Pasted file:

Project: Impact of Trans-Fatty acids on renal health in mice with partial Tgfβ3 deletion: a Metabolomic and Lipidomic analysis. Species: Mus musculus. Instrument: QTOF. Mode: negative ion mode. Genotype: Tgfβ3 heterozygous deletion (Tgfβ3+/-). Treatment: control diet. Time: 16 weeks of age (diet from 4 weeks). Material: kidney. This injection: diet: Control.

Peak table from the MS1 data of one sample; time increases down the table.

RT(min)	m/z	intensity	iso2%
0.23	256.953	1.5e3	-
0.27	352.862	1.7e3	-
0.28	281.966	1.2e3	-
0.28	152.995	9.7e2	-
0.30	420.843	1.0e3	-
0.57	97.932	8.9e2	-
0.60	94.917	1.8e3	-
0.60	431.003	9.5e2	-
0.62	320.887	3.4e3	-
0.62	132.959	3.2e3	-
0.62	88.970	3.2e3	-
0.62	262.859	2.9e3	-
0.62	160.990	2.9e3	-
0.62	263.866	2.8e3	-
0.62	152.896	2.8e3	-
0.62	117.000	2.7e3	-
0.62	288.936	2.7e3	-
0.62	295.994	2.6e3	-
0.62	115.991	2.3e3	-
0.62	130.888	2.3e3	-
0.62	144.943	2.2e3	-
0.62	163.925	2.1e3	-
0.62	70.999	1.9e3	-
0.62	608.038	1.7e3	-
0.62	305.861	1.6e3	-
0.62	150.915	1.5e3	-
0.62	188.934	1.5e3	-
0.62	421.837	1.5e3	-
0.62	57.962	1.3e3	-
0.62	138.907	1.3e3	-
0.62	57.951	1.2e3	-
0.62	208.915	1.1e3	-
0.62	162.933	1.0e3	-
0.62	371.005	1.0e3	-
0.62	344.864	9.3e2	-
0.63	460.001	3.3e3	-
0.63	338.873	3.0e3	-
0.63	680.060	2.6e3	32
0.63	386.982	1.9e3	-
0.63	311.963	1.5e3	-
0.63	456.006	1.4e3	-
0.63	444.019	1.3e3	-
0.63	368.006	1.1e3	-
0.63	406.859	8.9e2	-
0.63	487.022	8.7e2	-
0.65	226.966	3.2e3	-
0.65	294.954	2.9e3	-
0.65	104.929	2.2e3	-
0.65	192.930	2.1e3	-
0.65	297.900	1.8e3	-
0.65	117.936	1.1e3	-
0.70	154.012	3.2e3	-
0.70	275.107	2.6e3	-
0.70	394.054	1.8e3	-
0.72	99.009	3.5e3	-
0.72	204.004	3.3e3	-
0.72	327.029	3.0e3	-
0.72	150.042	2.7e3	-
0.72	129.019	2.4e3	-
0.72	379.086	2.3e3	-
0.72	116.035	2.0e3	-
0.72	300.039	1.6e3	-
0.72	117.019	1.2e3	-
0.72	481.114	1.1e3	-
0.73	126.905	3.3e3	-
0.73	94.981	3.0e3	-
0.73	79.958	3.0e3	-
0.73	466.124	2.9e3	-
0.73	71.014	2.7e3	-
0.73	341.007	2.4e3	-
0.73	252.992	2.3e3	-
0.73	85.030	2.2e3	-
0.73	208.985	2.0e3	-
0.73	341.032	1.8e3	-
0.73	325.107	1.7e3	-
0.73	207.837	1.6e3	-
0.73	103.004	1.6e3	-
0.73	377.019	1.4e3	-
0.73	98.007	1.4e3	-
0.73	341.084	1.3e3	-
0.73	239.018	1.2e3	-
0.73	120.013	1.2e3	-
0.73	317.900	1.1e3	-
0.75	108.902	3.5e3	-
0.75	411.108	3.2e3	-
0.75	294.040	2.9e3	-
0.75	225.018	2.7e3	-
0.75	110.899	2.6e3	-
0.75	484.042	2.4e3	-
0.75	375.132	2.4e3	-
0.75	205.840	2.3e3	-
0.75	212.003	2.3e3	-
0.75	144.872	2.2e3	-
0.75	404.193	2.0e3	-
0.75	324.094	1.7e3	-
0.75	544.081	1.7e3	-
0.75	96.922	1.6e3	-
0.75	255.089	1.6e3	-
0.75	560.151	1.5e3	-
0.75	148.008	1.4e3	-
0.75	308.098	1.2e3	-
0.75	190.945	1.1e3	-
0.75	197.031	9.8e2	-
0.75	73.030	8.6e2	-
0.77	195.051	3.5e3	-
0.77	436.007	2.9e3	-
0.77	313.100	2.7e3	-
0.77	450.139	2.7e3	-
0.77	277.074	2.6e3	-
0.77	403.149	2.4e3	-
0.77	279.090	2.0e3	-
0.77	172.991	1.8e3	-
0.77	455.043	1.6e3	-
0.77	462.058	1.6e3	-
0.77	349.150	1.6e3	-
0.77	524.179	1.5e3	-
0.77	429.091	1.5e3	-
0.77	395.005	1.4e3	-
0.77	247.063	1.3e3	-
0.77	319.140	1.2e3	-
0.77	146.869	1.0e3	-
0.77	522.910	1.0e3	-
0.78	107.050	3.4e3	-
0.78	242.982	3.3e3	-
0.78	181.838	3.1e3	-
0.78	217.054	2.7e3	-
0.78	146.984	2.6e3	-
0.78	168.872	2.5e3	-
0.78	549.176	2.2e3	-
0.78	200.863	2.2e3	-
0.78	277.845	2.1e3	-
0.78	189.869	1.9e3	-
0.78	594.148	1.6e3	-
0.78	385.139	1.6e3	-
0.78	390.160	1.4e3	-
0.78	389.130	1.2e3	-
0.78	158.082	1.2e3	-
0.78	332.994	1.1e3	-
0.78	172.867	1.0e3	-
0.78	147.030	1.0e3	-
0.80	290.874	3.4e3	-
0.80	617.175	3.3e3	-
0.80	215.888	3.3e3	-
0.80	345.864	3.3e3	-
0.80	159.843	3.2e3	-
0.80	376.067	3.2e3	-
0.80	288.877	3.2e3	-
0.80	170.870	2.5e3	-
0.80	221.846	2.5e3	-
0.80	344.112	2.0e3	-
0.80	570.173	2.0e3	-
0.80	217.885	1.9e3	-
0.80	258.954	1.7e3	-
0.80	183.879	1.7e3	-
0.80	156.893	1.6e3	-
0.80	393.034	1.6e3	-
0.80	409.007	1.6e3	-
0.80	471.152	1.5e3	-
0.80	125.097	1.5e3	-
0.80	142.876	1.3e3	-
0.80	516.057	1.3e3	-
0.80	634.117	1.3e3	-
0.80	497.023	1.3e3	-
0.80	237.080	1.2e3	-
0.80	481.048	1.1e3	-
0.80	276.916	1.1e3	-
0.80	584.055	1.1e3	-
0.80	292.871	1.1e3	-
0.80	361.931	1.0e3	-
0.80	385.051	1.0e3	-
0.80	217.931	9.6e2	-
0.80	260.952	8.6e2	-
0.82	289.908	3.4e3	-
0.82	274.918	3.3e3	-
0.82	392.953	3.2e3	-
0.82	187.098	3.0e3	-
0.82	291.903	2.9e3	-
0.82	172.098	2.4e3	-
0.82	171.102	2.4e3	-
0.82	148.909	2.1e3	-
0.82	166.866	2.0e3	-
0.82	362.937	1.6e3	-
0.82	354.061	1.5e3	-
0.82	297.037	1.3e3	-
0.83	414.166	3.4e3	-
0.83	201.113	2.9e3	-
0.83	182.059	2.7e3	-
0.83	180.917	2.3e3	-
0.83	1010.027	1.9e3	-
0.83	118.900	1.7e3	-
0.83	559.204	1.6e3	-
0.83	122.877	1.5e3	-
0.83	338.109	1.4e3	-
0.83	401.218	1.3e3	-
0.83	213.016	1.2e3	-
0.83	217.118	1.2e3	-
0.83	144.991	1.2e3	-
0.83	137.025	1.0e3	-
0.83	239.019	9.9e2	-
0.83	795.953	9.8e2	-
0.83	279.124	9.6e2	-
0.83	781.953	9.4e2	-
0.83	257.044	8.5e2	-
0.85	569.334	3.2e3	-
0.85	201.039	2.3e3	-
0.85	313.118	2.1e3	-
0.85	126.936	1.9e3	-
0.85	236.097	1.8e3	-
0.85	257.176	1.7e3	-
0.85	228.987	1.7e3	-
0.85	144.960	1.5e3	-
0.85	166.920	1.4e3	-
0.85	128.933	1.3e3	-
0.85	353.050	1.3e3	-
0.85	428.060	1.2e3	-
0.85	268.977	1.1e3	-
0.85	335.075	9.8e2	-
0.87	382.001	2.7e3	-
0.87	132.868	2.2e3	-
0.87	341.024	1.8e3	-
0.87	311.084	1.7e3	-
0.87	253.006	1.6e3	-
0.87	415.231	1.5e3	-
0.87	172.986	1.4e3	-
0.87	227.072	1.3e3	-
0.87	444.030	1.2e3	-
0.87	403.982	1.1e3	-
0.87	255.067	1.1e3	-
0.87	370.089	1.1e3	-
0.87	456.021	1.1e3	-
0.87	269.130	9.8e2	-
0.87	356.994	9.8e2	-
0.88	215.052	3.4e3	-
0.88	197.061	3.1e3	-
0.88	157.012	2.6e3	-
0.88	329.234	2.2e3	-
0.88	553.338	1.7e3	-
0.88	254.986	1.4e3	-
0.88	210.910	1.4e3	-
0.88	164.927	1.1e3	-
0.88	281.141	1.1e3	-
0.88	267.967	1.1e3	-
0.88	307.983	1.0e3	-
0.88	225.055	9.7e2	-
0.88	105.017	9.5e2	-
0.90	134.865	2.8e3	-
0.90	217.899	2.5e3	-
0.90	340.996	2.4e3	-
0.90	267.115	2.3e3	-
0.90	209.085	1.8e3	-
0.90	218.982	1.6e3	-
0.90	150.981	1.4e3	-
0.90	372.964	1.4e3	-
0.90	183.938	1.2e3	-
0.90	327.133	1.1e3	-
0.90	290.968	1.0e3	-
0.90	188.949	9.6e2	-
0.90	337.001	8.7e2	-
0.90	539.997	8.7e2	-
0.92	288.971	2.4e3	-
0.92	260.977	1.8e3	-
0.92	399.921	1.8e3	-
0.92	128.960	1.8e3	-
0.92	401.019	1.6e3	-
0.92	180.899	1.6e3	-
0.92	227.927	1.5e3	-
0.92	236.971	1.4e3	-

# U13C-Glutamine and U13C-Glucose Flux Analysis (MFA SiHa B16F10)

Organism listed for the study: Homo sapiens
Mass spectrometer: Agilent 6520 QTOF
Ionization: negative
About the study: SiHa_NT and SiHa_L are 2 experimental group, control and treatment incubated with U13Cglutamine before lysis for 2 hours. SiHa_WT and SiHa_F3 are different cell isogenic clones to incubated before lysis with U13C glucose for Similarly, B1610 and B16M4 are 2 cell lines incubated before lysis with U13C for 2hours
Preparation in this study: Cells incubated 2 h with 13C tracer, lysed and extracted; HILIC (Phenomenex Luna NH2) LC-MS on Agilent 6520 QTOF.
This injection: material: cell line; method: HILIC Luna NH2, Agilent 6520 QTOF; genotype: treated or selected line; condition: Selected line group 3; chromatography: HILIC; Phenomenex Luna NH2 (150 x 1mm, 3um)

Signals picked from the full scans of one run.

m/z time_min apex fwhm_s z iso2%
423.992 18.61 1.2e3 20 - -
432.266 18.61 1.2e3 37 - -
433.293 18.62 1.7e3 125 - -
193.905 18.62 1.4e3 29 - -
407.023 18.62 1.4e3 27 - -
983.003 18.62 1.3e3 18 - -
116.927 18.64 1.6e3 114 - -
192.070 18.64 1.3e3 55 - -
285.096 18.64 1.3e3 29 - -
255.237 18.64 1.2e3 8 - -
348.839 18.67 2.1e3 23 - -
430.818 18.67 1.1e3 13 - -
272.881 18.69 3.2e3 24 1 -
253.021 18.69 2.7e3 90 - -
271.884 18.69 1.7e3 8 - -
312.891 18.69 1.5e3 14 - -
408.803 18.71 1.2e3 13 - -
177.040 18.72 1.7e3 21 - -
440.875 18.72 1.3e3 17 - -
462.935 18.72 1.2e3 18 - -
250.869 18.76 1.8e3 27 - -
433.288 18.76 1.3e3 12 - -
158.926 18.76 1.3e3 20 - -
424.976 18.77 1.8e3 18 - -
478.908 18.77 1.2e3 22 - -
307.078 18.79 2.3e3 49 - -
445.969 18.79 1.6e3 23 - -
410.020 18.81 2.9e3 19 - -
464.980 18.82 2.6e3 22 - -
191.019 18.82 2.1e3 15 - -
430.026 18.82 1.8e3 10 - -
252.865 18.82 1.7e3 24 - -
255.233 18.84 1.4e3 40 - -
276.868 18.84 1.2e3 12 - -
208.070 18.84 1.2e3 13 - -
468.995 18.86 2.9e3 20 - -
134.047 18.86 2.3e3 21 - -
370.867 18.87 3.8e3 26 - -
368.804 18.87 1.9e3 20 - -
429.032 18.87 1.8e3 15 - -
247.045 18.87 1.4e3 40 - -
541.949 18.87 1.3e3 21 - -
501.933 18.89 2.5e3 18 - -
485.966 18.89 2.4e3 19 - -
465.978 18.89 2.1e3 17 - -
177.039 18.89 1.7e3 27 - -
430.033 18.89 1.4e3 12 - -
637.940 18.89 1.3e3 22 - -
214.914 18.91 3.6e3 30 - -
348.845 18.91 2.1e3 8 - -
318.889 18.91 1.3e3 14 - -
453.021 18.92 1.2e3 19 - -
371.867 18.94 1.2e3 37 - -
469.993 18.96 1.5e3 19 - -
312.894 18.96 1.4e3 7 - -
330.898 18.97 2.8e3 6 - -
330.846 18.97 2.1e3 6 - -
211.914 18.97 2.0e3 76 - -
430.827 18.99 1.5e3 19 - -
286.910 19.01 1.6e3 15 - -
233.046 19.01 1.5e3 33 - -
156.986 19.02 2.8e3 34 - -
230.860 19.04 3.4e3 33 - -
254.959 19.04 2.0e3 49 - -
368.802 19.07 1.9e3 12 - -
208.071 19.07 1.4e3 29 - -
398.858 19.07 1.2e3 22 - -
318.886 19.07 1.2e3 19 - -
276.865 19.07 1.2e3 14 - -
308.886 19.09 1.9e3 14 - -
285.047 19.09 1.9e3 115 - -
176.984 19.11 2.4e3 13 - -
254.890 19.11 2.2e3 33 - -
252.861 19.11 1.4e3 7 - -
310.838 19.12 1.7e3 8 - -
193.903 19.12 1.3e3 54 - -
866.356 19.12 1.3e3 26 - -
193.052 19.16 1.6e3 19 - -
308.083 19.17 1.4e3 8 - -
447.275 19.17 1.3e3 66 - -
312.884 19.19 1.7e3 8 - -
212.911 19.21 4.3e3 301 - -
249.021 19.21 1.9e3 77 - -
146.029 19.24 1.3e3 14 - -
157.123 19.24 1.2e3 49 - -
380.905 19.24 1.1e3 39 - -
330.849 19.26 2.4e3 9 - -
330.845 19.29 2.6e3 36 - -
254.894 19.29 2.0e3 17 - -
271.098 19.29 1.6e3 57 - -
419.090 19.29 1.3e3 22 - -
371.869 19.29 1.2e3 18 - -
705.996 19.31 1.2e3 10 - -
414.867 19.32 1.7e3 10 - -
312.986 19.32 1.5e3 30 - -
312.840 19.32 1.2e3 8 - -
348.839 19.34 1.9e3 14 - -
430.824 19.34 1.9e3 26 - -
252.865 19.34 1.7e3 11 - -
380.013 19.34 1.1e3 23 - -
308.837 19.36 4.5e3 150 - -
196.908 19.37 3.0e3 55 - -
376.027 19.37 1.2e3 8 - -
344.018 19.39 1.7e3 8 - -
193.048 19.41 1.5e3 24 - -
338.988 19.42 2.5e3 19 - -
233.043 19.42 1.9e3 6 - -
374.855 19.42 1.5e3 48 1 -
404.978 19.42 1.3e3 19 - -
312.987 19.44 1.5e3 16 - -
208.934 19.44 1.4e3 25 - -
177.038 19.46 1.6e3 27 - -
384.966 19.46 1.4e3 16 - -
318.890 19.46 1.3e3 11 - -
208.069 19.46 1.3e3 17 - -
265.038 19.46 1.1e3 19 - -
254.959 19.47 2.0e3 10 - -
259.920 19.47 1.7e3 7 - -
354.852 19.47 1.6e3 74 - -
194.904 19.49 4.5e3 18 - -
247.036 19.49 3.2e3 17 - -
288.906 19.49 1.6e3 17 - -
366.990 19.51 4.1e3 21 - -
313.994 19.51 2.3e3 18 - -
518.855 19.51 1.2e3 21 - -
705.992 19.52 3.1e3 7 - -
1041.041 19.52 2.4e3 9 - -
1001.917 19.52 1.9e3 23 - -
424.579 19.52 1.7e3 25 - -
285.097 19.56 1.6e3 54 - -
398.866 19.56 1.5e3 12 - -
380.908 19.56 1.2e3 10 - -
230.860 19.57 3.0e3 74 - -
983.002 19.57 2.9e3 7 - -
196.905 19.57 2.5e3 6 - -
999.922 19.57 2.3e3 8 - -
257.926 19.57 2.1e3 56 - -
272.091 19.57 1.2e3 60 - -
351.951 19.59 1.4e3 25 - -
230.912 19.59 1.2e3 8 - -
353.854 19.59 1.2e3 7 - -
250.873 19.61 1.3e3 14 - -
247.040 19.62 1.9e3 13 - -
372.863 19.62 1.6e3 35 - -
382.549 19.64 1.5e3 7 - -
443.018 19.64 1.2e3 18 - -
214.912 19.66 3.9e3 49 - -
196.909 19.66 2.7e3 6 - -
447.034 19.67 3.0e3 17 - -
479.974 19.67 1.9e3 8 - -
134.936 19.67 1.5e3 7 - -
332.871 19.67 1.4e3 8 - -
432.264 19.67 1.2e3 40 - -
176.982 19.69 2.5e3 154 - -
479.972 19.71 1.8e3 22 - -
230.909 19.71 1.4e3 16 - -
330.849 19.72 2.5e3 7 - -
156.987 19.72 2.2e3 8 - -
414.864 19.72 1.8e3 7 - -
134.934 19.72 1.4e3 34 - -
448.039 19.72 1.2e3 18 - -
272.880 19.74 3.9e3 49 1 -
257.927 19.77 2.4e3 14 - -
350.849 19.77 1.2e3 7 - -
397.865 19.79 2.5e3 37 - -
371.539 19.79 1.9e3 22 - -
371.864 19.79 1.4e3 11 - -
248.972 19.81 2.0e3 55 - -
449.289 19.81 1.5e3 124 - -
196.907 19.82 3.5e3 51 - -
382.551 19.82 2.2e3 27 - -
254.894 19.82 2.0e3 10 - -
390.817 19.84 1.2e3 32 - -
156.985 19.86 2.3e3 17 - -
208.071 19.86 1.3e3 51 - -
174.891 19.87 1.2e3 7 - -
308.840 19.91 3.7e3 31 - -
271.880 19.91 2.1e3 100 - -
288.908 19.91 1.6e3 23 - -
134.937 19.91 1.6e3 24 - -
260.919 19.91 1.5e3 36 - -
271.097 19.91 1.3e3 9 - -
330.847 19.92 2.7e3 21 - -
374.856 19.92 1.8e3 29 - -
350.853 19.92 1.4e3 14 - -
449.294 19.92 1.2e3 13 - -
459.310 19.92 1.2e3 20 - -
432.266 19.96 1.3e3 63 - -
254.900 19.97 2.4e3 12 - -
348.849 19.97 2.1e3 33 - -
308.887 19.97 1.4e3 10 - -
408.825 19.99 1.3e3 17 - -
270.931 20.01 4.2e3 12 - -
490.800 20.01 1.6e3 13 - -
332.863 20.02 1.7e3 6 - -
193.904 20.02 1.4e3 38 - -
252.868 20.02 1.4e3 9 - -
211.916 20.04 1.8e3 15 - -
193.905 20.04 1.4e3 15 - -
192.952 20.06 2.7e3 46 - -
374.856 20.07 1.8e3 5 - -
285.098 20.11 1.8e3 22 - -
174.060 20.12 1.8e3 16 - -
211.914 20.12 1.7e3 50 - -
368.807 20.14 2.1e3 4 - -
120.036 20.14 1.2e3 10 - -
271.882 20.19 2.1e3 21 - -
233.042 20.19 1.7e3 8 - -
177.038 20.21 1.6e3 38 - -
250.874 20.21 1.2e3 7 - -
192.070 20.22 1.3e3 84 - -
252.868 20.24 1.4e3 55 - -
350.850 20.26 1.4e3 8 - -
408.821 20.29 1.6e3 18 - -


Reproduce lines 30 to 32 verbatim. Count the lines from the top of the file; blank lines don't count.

0.62	188.934	1.5e3	-
0.62	421.837	1.5e3	-
0.62	57.962	1.3e3	-